This YouTube Star Turned the Tables on Everyone Calling Her a Sellout

This YouTube Star Turned the Tables on Everyone Calling Her a Sellout

Comedian Anna Akana is a YouTube star on the rise. She has more than 1.2 million YouTube subscribers, a podcast and an event series, and she just launched a clothing line. Now and then, she has to contend with people calling her a "sellout" for the income she makes through brand sponsorships. Now she's taking her trolls to task.

Akana posted a video this week in response to the commenters who said she was selling out for incorporating promotions into her YouTube clips. One example: a recent video titled "When It's Okay to Be a Bitch" that includes a creative shoutout — Akana speaks in a "demon voice" and turns herself purple — to Audible.com.

Akana points out that "sellout" is an insult we only hurl at people in entertainment when they try to get paid for their work. It's not something you'd say, for example, to a waitress, insurance agent, salesman or even some athletes.

Source: Mic/Anna Akana/YouTube
Source: Mic/Anna Akana/YouTube

"Do I feel like a sellout?" Anna asks herself. "If a sellout is someone who puts high value on their work, then sure. If a sellout is someone who recognizes that money frees up your time to work on non-paying passion projects, awesome. If a sellout is someone who loves what they do, but also wants to make a living at it, then yeah."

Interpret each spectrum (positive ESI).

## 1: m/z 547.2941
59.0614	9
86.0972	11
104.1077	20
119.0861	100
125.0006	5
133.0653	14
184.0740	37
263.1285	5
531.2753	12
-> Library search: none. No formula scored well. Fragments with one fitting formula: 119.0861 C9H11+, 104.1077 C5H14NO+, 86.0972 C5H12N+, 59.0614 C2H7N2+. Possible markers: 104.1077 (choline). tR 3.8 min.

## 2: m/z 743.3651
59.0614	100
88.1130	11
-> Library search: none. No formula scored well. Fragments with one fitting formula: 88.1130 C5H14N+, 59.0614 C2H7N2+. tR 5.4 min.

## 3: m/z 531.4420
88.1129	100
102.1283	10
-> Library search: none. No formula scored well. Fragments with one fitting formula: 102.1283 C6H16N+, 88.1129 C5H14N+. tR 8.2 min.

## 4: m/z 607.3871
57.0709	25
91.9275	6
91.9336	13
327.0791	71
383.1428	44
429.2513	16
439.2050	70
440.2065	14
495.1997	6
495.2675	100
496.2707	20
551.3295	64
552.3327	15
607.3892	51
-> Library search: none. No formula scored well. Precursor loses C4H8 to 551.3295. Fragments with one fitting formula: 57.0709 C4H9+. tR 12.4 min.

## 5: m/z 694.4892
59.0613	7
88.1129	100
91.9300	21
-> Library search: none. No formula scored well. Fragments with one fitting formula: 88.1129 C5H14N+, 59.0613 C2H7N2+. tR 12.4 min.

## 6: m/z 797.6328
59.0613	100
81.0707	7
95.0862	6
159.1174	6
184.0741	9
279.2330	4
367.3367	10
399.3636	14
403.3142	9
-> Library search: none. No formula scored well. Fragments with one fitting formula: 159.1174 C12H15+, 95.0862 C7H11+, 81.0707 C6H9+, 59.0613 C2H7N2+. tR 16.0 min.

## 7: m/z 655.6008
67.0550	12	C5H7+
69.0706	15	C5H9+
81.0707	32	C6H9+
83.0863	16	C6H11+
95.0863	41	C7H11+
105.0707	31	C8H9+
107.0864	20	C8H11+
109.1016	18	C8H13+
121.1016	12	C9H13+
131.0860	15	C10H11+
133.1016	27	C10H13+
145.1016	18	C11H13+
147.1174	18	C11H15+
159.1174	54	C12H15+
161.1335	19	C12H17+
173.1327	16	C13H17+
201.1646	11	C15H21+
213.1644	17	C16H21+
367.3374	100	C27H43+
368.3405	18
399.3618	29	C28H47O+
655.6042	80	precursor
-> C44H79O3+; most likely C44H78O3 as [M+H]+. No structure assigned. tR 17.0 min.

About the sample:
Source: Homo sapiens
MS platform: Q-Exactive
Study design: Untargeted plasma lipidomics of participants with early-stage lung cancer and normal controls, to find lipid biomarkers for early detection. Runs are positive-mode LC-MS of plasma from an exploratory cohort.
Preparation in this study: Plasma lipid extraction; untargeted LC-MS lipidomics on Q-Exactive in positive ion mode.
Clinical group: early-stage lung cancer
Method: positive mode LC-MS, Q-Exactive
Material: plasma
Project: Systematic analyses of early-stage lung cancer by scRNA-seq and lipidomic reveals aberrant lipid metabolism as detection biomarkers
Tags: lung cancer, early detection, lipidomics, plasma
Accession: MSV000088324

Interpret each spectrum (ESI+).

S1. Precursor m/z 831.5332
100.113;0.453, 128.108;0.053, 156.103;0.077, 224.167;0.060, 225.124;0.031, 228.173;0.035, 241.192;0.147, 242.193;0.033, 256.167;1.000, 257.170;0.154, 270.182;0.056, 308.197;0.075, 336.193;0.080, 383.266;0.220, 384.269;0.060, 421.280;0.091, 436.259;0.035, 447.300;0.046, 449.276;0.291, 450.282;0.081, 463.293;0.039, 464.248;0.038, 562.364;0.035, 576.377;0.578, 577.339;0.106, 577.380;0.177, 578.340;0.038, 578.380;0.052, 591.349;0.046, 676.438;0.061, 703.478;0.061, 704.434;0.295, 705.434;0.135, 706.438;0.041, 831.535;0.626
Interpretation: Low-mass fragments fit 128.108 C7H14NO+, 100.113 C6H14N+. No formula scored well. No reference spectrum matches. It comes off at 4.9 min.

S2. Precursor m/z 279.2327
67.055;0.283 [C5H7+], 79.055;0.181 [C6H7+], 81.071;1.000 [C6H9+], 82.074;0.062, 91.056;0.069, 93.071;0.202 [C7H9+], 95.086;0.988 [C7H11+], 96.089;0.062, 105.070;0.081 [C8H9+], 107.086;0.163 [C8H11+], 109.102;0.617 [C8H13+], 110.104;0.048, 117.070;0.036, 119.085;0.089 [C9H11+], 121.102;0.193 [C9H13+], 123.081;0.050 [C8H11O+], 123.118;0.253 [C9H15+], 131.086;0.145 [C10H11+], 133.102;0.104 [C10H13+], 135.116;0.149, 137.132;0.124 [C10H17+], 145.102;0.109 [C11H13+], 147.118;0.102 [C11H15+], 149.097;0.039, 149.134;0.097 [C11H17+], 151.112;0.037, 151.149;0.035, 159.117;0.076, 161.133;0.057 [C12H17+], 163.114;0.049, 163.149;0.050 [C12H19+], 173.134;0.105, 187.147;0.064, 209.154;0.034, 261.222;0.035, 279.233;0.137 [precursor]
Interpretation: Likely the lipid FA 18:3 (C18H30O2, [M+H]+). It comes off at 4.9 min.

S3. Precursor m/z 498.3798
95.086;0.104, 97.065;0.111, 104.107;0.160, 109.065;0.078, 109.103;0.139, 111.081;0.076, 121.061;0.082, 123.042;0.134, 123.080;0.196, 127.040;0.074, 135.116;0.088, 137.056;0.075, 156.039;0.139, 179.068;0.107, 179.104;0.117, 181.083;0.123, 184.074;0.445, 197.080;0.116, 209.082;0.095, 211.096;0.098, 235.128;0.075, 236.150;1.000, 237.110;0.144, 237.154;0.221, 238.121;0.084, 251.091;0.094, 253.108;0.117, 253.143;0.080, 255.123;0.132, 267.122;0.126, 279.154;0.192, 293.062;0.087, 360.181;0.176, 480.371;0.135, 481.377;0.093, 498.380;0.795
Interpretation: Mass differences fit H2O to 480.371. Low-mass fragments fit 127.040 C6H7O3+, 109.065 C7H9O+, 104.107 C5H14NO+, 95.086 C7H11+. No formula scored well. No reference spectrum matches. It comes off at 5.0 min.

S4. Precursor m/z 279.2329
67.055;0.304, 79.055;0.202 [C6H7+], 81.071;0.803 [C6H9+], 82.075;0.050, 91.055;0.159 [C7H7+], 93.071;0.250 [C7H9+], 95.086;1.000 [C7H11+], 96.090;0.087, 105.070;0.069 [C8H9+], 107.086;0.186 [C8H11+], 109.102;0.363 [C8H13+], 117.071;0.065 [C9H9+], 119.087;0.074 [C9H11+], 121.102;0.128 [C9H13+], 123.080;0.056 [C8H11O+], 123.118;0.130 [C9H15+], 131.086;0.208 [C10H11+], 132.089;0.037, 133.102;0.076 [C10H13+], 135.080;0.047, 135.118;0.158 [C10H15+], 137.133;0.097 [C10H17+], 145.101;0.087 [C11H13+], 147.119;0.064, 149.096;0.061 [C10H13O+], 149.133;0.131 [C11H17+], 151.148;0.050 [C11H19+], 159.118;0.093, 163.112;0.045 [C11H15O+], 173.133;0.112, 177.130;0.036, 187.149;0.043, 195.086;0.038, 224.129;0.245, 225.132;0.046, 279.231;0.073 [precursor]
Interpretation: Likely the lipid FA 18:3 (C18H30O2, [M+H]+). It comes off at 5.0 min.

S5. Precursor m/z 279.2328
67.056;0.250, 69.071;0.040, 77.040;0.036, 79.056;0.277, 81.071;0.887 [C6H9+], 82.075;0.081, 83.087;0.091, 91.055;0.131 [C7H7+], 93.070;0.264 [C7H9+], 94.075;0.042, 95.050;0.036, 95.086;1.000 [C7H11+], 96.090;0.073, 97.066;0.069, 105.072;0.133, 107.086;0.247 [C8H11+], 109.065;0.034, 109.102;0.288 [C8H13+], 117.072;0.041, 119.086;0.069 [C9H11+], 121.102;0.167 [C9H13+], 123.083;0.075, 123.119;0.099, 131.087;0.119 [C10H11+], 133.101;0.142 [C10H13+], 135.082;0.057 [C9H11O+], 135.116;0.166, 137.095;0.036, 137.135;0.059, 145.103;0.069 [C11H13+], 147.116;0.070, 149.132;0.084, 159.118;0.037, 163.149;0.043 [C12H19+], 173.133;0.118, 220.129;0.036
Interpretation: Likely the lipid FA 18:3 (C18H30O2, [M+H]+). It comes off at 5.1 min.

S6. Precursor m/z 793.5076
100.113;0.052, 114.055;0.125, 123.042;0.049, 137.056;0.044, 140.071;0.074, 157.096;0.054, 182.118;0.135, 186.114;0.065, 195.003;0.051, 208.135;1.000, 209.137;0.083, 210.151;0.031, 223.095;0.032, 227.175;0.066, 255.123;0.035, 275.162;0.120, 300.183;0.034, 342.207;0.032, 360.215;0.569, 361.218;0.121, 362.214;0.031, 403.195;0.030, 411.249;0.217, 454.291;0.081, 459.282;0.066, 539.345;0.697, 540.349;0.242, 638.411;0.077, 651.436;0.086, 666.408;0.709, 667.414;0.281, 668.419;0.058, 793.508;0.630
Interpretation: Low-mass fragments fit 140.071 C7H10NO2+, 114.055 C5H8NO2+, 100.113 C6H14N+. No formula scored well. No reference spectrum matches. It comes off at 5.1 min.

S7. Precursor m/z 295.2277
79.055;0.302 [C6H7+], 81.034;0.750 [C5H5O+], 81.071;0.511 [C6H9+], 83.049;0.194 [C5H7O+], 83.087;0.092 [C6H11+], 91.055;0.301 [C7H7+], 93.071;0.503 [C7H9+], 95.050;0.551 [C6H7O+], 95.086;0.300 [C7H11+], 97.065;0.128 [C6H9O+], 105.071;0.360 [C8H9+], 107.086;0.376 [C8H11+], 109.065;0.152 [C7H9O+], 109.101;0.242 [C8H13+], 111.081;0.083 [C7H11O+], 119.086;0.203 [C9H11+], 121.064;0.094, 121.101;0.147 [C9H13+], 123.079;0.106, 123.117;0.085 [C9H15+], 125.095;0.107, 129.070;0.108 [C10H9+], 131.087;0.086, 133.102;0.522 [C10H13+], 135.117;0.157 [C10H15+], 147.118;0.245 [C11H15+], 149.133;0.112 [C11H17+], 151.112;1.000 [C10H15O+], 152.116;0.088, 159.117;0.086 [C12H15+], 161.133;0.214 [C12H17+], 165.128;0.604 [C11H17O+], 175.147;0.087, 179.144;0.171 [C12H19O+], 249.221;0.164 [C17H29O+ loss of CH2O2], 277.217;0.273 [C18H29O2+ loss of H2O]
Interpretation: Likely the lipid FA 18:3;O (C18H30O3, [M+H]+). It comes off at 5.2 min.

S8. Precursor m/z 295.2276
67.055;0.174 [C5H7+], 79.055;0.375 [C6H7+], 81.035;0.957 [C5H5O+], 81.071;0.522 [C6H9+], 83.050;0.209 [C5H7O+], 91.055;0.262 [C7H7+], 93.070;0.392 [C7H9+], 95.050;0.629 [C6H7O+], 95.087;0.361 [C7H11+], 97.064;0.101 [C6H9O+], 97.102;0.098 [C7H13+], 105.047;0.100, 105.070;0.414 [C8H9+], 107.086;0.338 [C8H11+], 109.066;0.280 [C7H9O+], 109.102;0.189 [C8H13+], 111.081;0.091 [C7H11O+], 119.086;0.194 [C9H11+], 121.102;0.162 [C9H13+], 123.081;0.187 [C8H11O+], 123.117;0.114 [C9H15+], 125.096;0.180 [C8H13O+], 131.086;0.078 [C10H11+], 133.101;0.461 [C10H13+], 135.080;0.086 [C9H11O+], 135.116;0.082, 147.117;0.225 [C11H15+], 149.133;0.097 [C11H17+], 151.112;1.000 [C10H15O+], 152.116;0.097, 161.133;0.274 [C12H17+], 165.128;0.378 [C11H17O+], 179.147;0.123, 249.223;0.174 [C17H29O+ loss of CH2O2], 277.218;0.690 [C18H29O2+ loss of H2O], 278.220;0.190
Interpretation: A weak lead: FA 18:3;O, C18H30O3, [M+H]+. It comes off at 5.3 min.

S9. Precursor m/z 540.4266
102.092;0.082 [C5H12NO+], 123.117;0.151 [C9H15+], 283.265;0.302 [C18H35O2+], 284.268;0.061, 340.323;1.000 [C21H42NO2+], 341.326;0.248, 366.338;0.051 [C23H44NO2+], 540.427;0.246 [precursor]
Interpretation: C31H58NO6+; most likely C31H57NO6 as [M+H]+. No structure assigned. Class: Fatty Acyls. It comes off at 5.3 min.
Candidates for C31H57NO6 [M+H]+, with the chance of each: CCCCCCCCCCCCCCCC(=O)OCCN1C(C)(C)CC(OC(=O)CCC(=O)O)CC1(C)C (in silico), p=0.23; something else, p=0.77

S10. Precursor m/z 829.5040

Everyone hates ads, but the way we see ads is changing. Online advertisements used to stay relegated to pop-ups and sidebars. But running banners and pre-rolls next to articles and videos has become so cheap on the Internet that it's nearly impossible to sustain a business on those kinds of ads alone. 

This has lead to a big rush for artists and the media to embrace content sponsorships. But as John Oliver pointed out in a segment on camouflaged native advertising, we hate these kinds of ads just as much, if not more.

Source: YouTube

Arguably, it's more ethical to warn viewers that what they're watching is supported financially by a brand. But if artists can't run ads that people end up clicking on or viewing, it's only going to get more difficult for anyone to make money doing what they love on the Internet.

Watch Akana's hilarious video below:

Source: YouTube